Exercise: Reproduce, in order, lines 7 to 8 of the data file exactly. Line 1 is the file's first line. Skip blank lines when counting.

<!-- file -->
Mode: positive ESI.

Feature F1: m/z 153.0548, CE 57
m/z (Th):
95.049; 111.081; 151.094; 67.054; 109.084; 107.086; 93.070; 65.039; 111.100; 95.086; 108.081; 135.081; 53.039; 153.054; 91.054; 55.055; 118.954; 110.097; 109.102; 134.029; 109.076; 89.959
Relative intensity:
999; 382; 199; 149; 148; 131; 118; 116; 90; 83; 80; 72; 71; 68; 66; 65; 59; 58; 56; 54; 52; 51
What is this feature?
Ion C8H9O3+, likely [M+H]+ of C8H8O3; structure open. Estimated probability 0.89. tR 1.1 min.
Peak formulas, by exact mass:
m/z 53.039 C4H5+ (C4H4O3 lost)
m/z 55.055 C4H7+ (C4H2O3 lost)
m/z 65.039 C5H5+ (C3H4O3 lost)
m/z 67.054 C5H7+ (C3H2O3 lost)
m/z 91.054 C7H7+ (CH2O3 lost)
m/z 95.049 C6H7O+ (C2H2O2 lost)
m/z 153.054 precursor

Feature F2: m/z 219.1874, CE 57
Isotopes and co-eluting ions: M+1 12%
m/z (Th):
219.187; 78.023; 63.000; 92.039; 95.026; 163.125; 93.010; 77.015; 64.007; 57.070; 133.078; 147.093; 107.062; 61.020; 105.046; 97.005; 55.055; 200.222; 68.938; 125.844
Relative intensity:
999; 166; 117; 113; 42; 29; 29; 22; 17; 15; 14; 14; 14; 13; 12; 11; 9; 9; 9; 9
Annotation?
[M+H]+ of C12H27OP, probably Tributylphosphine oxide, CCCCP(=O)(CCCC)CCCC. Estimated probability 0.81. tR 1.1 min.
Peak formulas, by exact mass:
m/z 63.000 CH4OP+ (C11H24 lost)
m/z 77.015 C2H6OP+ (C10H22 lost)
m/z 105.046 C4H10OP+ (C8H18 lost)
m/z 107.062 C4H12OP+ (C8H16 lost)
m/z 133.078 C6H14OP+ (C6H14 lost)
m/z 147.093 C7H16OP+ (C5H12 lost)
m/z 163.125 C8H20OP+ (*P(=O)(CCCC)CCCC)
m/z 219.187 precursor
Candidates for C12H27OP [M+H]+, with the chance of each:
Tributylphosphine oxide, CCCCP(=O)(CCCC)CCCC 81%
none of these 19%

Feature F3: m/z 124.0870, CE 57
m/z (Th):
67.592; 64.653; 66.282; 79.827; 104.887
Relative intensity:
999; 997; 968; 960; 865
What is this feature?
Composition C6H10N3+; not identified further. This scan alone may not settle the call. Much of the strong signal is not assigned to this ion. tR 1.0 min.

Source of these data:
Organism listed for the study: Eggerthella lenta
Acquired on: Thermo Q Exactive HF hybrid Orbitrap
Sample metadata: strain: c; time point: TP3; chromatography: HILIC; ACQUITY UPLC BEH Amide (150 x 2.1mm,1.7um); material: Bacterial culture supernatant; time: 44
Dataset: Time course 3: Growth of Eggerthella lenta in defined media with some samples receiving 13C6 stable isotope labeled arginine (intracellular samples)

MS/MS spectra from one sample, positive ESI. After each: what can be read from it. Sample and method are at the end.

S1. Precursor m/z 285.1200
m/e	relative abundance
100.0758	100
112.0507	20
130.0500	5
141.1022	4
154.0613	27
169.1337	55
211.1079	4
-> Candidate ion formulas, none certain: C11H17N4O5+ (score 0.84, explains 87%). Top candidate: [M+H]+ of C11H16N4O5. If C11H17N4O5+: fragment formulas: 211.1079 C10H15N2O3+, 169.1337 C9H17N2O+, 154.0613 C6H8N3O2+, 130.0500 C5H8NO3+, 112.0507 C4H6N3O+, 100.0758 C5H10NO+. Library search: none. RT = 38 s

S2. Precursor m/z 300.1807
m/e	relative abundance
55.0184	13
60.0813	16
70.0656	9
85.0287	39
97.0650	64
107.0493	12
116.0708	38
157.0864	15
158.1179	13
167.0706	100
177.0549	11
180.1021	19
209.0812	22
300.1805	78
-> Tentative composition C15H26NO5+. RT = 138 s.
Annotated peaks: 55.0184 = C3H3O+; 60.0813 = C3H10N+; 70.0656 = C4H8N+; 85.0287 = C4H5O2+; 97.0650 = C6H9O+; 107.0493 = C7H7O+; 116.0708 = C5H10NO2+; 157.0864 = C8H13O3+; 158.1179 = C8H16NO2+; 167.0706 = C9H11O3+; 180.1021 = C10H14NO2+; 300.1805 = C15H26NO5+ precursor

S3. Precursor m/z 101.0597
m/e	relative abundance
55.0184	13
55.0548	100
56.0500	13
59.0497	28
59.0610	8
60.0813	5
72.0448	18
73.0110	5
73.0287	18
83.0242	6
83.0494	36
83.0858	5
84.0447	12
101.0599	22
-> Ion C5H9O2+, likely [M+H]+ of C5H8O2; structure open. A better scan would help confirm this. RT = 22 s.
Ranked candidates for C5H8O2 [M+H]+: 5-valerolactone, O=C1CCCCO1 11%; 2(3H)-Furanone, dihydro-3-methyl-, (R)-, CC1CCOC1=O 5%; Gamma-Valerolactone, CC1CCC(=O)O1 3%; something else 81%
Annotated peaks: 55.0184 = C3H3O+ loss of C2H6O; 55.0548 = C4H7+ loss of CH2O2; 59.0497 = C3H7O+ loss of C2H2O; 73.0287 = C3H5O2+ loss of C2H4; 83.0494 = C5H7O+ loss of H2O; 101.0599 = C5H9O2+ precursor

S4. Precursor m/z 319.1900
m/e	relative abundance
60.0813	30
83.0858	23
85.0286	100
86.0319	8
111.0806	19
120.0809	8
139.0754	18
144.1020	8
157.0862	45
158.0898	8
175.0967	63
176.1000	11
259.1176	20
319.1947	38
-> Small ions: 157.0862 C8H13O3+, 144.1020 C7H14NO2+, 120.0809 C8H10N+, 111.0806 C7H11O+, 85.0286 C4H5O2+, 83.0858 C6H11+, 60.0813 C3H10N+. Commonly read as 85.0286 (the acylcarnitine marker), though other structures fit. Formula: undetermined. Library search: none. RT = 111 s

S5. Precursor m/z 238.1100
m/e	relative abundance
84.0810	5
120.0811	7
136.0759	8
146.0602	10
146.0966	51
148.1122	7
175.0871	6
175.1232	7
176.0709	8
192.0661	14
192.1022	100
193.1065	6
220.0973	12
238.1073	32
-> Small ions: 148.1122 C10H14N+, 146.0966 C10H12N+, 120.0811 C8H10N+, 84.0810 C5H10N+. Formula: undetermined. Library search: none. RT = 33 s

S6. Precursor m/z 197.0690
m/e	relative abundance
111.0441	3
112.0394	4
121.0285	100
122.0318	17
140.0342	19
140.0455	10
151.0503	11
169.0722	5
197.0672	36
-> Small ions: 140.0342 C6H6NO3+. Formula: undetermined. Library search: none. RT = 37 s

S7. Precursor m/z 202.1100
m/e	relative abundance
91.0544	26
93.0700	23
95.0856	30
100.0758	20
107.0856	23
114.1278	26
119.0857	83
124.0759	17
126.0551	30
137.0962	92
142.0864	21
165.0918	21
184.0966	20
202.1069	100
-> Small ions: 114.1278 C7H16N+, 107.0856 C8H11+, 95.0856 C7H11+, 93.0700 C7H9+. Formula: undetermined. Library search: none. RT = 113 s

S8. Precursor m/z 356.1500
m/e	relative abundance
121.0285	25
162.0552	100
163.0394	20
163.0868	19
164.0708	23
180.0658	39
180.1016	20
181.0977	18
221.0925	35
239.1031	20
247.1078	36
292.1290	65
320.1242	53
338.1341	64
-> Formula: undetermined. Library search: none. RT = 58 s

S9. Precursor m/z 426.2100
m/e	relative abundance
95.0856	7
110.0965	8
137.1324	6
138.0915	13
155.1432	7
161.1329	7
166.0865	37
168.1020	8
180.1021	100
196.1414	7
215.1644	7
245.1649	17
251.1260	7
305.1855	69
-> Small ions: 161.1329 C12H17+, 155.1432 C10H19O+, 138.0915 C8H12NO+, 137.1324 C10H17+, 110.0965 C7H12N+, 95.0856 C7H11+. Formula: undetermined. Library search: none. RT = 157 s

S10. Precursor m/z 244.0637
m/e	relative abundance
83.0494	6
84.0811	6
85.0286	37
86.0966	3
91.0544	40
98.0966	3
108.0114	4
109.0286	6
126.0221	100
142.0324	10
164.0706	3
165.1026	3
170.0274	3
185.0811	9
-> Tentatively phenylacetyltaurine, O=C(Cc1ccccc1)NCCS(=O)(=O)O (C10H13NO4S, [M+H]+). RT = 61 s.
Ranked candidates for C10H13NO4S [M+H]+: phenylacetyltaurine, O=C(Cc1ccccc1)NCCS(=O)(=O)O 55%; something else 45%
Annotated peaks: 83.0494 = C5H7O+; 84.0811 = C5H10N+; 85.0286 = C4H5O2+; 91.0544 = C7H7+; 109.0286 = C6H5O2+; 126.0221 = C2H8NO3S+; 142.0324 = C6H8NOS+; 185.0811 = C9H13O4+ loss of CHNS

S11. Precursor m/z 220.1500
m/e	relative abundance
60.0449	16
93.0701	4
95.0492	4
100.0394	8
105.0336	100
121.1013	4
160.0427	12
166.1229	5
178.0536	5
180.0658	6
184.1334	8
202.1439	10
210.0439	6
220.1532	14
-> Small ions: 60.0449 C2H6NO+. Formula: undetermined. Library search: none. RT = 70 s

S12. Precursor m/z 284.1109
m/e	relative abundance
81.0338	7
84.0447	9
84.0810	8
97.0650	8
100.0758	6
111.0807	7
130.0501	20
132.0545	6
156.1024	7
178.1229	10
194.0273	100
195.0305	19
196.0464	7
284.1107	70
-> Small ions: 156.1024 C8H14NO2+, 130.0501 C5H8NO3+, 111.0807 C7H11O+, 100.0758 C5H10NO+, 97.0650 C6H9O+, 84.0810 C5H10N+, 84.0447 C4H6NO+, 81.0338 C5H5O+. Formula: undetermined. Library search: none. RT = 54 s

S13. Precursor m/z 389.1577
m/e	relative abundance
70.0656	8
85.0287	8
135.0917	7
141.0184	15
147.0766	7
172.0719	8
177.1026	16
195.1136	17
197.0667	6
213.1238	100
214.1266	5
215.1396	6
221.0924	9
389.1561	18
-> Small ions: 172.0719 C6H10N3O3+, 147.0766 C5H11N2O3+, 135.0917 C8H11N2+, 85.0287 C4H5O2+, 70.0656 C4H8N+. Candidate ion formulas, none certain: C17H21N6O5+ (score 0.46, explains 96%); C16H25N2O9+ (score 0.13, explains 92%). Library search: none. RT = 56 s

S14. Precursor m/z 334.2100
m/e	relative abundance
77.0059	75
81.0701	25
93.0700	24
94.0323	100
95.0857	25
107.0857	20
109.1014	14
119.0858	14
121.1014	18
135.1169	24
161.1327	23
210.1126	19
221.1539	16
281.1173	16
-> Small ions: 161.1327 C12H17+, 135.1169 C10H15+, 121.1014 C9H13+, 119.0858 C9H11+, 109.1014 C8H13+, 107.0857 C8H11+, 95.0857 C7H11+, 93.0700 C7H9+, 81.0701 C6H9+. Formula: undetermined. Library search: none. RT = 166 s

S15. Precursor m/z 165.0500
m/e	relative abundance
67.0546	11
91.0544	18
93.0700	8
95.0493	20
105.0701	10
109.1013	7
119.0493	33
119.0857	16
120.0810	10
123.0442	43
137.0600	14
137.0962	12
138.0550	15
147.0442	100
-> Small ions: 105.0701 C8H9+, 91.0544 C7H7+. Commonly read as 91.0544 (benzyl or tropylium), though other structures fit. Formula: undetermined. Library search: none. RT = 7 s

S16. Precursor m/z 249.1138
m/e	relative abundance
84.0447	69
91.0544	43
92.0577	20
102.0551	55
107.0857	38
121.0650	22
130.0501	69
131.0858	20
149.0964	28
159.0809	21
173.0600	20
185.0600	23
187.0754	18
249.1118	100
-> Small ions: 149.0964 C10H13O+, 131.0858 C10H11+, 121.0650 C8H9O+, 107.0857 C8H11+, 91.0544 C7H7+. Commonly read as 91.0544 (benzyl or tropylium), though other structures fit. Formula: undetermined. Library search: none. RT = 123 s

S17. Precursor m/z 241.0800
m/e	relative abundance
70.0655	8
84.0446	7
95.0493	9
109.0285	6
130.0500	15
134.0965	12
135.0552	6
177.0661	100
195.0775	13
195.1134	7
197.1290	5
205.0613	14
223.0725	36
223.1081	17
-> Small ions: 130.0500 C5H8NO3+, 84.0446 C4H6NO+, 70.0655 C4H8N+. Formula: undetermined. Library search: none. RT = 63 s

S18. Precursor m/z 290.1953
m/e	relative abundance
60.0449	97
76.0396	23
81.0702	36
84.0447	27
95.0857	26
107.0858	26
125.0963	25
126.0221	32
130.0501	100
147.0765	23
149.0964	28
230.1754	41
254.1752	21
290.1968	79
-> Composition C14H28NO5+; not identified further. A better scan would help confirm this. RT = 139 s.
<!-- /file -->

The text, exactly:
What is this feature?
Ion C8H9O3+, likely [M+H]+ of C8H8O3; structure open. Estimated probability 0.89. tR 1.1 min.